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Understanding factors that influence protective glove use among automotive spray painters.

Authors
Ceballos-D; Reeb-Whitaker-C; Glazer-P; Murphy-Robinson-H; Yost-M
Source
J Occup Environ Hyg 2014 May; 11(5):306-313
NIOSHTIC No.
20044008
Abstract
Dermal contact with isocyanate-based coatings may lead to systemic respiratory sensitization. The most common isocyanates found in sprayed automotive coatings are monomeric and oligomeric 1,6-hexamethylene diisocyanate (HDI) and isophorone diisocyanate (IPDI). Most spray painters use thin (4-5 mil) latex gloves that are not effective at preventing dermal exposures when spraying isocyanate paints. Personal interviews with collision repair industry personnel and focus groups with spray painters were held to characterize risk awareness, to examine perceptions and challenges concerning protective glove use and selection, and to generate ideas for protective glove use interventions. The most popular gloves among spray painters were thin (4-5 mil) and thick (14 mil) latex. We found that medium to thick (6-8 mil) nitrile were not always perceived as comfortable and were expected to be more expensive than thin (4-5 mil) latex gloves. Of concern is the user's difficulty in distinguishing between nitrile and latex gloves; latex gloves are now sold in different colors including blue, which has traditionally been associated with nitrile gloves. Even though spray painters were familiar with the health hazards related to working with isocyanate paints, most were not always aware that dermal exposure to isocyanates could contribute to the development of occupational asthma. There is a need for more research to identify dermal materials that are protective against sprayed automotive coatings. Automotive spray painters and their employers need to be educated in the selection and use of protective gloves, specifically on attributes such as glove material, color, and thickness.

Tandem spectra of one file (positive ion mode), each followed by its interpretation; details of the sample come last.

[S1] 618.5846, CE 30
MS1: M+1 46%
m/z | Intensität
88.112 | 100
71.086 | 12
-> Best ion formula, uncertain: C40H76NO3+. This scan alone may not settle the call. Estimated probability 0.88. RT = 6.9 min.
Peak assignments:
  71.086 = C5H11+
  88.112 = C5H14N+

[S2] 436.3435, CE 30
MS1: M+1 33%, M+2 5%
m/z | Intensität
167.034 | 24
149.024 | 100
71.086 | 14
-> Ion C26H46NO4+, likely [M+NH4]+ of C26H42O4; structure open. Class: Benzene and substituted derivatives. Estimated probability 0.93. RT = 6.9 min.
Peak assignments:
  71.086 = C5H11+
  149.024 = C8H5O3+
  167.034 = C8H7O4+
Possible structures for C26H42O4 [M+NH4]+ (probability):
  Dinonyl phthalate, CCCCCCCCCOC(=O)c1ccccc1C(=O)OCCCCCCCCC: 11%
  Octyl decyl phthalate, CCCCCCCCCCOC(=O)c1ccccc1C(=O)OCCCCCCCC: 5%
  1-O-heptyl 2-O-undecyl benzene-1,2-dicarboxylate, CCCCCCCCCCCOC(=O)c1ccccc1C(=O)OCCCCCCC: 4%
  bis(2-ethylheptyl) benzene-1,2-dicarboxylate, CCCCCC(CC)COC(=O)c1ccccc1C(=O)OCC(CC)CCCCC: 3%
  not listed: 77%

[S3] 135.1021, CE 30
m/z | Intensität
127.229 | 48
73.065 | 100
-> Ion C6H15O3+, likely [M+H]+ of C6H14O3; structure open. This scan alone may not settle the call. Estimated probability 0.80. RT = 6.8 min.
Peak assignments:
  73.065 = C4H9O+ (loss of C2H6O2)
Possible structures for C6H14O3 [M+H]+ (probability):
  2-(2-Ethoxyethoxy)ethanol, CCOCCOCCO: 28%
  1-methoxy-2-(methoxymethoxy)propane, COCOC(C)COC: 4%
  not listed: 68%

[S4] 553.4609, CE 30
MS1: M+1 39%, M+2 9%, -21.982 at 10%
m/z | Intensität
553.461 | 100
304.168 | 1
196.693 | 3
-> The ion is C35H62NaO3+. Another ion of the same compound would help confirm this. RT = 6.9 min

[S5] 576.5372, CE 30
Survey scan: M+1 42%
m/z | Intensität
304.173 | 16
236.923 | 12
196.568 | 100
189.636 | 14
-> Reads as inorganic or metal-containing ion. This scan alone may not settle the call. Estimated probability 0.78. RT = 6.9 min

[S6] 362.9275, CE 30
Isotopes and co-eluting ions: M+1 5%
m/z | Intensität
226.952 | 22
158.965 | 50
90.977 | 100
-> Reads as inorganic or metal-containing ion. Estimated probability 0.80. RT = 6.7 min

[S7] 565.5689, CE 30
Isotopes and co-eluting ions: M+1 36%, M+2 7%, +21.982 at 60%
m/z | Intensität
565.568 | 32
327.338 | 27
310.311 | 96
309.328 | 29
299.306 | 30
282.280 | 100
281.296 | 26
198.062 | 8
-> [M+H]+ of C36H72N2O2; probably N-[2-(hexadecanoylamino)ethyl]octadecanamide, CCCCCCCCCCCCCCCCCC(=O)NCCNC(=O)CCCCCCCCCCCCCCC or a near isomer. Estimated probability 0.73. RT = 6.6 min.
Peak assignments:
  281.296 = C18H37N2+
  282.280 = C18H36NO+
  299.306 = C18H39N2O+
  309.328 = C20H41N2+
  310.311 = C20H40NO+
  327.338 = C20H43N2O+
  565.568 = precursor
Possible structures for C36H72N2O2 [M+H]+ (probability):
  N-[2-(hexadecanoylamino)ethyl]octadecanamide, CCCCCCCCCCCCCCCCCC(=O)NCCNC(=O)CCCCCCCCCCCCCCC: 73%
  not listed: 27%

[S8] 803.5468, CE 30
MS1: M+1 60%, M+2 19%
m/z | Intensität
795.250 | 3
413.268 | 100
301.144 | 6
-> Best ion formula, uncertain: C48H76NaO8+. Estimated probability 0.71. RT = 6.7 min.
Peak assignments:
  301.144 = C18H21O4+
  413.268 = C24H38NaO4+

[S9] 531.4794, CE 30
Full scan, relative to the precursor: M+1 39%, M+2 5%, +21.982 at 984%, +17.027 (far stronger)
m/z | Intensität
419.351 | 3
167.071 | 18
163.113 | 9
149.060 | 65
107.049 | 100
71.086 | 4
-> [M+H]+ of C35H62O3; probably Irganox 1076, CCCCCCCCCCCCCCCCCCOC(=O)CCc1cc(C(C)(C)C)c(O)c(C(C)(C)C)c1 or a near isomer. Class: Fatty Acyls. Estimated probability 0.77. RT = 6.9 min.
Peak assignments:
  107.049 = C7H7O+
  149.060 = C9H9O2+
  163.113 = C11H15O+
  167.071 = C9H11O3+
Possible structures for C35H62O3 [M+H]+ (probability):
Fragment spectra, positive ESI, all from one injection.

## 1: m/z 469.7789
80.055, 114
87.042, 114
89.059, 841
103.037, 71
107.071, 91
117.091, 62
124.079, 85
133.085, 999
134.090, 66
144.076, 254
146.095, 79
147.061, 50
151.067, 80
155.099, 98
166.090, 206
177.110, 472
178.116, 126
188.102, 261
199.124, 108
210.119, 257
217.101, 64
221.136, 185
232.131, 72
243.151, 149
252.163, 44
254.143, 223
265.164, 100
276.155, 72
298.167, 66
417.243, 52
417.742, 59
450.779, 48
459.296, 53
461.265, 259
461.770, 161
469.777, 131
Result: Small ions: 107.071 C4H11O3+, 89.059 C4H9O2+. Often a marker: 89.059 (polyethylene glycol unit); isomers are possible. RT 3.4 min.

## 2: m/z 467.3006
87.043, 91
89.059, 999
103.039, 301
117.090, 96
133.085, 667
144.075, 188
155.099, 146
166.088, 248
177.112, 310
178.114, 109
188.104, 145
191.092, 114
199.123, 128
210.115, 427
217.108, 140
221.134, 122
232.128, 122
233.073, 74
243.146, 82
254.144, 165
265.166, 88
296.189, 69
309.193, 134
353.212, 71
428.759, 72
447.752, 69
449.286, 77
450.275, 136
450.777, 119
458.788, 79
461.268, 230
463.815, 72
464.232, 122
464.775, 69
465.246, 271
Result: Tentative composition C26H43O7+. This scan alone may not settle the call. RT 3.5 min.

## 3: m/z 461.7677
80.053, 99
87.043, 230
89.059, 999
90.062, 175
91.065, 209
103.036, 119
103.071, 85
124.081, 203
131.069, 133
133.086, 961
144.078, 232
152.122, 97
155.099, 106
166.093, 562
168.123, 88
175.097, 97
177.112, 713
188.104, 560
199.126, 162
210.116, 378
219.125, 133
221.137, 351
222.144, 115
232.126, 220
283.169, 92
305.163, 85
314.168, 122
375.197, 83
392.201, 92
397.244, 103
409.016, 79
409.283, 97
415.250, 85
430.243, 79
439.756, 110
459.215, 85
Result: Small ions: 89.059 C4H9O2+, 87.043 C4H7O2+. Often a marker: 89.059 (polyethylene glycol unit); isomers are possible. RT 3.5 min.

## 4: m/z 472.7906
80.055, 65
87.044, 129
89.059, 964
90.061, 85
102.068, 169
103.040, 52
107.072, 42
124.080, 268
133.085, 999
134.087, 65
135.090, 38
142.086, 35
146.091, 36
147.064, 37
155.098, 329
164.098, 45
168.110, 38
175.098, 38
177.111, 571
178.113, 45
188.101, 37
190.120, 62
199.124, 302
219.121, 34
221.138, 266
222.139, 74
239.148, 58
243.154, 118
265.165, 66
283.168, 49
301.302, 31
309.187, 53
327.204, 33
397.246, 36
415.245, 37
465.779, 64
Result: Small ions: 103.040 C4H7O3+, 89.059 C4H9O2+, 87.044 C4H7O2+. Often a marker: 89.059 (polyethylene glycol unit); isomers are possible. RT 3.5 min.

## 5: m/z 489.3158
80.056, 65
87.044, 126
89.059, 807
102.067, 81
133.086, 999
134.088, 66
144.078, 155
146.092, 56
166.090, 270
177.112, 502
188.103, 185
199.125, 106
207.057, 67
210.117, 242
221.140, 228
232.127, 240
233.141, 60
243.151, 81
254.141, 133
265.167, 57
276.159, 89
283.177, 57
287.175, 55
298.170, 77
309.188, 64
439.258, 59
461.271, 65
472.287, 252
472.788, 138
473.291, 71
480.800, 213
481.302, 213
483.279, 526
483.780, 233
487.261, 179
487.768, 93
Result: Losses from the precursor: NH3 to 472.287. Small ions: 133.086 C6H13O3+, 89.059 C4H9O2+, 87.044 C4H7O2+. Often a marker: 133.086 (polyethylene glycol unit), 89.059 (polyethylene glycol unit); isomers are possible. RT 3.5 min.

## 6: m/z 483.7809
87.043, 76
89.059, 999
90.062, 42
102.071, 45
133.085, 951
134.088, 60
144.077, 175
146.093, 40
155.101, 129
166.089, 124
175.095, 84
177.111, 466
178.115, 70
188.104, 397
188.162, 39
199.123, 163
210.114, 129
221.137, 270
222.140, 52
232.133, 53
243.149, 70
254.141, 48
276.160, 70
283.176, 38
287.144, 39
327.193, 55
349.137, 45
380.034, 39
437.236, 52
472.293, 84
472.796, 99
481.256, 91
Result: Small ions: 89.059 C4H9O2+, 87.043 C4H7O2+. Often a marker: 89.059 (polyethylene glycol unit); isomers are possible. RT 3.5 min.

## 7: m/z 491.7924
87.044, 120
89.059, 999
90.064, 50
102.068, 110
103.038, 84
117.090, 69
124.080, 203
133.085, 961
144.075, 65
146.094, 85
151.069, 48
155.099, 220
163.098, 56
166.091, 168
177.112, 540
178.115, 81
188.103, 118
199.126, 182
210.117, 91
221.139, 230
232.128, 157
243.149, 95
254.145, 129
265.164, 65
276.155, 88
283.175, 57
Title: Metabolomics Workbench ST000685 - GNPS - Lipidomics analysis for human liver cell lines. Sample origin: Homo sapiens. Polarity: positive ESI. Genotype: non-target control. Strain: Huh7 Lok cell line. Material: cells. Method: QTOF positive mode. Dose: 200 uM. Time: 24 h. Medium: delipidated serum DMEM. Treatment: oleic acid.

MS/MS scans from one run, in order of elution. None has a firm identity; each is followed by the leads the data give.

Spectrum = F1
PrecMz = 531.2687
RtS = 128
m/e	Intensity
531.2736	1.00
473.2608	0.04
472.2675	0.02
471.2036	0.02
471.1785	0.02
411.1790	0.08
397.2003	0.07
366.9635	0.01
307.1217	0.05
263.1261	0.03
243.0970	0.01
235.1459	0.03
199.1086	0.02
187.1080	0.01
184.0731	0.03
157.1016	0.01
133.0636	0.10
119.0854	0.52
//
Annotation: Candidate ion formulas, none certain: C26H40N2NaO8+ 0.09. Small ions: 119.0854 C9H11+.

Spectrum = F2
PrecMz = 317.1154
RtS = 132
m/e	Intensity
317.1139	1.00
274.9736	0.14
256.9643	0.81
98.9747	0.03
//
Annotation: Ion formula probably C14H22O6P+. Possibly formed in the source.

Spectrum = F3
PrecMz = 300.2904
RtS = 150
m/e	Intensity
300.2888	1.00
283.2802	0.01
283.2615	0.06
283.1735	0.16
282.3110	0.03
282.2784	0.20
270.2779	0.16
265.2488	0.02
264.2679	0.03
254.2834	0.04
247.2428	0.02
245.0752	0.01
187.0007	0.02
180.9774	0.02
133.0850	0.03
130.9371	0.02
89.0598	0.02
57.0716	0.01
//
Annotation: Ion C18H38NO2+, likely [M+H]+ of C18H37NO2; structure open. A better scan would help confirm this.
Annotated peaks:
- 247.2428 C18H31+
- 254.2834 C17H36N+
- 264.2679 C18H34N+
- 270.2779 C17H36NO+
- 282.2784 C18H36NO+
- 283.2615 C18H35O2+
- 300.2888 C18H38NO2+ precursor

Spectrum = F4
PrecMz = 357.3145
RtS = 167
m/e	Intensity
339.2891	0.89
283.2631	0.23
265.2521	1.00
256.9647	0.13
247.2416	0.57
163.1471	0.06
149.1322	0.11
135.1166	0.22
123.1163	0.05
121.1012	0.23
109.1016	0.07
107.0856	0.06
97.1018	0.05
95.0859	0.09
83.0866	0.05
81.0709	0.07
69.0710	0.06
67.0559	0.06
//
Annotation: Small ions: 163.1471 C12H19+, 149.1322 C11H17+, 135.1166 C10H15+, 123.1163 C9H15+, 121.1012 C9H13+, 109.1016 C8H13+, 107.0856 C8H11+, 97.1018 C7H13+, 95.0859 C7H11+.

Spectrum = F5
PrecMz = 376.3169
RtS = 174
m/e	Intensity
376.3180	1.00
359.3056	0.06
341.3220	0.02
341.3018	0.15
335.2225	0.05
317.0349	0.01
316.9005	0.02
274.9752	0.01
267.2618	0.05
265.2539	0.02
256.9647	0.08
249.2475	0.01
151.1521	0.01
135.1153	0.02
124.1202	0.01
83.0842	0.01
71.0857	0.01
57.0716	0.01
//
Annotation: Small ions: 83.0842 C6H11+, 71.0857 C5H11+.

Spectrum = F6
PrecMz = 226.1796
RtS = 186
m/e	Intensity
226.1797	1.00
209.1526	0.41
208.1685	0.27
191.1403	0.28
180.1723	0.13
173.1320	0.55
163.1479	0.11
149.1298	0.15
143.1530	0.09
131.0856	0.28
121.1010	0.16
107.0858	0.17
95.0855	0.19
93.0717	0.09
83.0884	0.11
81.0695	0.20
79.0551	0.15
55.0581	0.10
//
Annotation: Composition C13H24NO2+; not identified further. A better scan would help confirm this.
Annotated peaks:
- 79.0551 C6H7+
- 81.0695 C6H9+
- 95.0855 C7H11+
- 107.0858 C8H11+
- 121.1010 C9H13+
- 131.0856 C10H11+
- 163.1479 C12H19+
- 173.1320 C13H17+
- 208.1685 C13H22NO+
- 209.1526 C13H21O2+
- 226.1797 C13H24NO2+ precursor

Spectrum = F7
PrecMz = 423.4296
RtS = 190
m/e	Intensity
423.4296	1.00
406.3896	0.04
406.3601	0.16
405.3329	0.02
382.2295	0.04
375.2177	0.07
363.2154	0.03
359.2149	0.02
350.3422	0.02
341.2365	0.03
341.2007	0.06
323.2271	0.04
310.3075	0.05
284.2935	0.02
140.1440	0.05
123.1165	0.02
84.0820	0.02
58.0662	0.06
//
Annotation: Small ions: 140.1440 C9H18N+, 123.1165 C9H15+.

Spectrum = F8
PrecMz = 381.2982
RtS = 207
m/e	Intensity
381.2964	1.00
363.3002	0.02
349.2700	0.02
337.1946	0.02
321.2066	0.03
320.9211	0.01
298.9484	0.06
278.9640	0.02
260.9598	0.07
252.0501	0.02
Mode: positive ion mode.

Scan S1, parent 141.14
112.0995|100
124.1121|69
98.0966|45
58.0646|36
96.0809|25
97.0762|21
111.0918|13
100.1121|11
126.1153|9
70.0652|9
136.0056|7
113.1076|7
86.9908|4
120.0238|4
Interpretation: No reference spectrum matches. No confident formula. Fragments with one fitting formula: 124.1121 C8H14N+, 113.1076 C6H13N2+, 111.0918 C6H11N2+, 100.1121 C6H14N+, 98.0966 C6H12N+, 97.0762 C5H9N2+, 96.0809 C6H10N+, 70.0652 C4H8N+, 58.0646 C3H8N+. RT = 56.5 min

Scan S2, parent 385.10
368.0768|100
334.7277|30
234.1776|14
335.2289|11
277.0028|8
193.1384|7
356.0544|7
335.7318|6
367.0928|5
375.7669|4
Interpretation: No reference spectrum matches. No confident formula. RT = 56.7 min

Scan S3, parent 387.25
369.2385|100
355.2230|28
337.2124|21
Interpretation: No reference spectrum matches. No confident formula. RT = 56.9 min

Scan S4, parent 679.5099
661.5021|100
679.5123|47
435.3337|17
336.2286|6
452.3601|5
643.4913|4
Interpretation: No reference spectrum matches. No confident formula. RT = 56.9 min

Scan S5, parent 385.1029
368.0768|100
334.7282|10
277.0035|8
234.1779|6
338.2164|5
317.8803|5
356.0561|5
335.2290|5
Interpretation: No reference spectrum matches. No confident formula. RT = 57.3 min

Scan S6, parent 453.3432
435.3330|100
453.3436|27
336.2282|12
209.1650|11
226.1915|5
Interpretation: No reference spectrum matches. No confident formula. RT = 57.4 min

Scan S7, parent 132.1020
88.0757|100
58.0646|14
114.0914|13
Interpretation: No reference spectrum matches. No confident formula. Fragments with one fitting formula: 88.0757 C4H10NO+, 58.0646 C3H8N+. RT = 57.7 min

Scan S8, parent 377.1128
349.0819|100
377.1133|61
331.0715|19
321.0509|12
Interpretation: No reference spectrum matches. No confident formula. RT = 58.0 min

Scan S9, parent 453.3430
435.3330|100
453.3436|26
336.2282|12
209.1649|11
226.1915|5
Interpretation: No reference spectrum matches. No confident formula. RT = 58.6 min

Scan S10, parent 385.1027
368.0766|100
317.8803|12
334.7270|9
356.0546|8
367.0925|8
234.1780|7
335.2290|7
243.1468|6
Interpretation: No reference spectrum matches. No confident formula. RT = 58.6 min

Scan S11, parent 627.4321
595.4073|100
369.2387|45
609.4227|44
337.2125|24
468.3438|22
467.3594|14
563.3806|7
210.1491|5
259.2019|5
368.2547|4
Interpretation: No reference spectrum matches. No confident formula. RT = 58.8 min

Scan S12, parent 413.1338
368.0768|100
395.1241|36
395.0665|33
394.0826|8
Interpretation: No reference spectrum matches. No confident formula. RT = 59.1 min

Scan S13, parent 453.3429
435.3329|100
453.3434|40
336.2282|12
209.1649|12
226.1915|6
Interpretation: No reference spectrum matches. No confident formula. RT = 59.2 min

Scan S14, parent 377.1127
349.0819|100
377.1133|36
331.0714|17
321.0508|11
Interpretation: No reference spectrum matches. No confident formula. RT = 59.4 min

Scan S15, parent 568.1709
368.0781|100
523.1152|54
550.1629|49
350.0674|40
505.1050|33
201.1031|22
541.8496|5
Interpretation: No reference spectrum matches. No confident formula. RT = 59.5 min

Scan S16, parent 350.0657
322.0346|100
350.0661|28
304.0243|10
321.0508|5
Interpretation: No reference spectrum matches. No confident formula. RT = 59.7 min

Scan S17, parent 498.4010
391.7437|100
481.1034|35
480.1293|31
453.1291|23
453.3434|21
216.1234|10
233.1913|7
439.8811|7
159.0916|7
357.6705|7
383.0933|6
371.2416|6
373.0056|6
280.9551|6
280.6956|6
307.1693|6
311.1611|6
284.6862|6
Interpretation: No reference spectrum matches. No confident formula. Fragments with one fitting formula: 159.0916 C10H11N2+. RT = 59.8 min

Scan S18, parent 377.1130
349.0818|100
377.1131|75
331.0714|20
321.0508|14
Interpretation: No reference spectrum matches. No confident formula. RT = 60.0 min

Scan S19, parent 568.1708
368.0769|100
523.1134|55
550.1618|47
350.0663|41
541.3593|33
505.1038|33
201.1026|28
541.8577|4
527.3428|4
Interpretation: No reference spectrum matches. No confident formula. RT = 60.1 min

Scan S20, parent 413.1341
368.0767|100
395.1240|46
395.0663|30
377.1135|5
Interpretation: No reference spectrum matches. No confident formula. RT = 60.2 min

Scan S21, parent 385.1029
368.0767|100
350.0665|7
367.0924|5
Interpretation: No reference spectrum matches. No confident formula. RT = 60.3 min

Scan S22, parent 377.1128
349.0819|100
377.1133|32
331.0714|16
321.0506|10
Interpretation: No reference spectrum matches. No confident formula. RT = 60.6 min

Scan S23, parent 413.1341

Keywords
Personal-protective-equipment; Gloves; Skin-protection; Skin-absorption; Skin-exposure; Protective-clothing; Paints; Paint-spraying; Painters; Spray-painting; Coatings; Isocyanates; Respiratory-hypersensitivity; Respiratory-irritants; Automobile-repair-shops; Monomers; Protective-materials; Repair-shops; Nitriles; Bronchial-asthma; Author Keywords: focus groups; interviews; automotive paints; spray painters; car painters; protective glove; nitrile; latex; butyl rubber
Contact
Diana Ceballos, NIOSH, 4676 Columbia Parkway, R-11, Cincinnati, OH 45226
CODEN
JOEHA2
CAS No.
822-06-0; 4098-71-9
Publication Date
20140501
Document Type
Journal Article
Email Address
DCeballos@cdc.gov
Funding Type
Grant
Fiscal Year
2014
NTIS Accession No.
NTIS Price
Identifying No.
Grant-Number-R01-OH-009364; M032014
Issue of Publication
5
ISSN
1545-9624
Source Name
Journal of Occupational and Environmental Hygiene
State
WA; OH
Performing Organization
University of Washington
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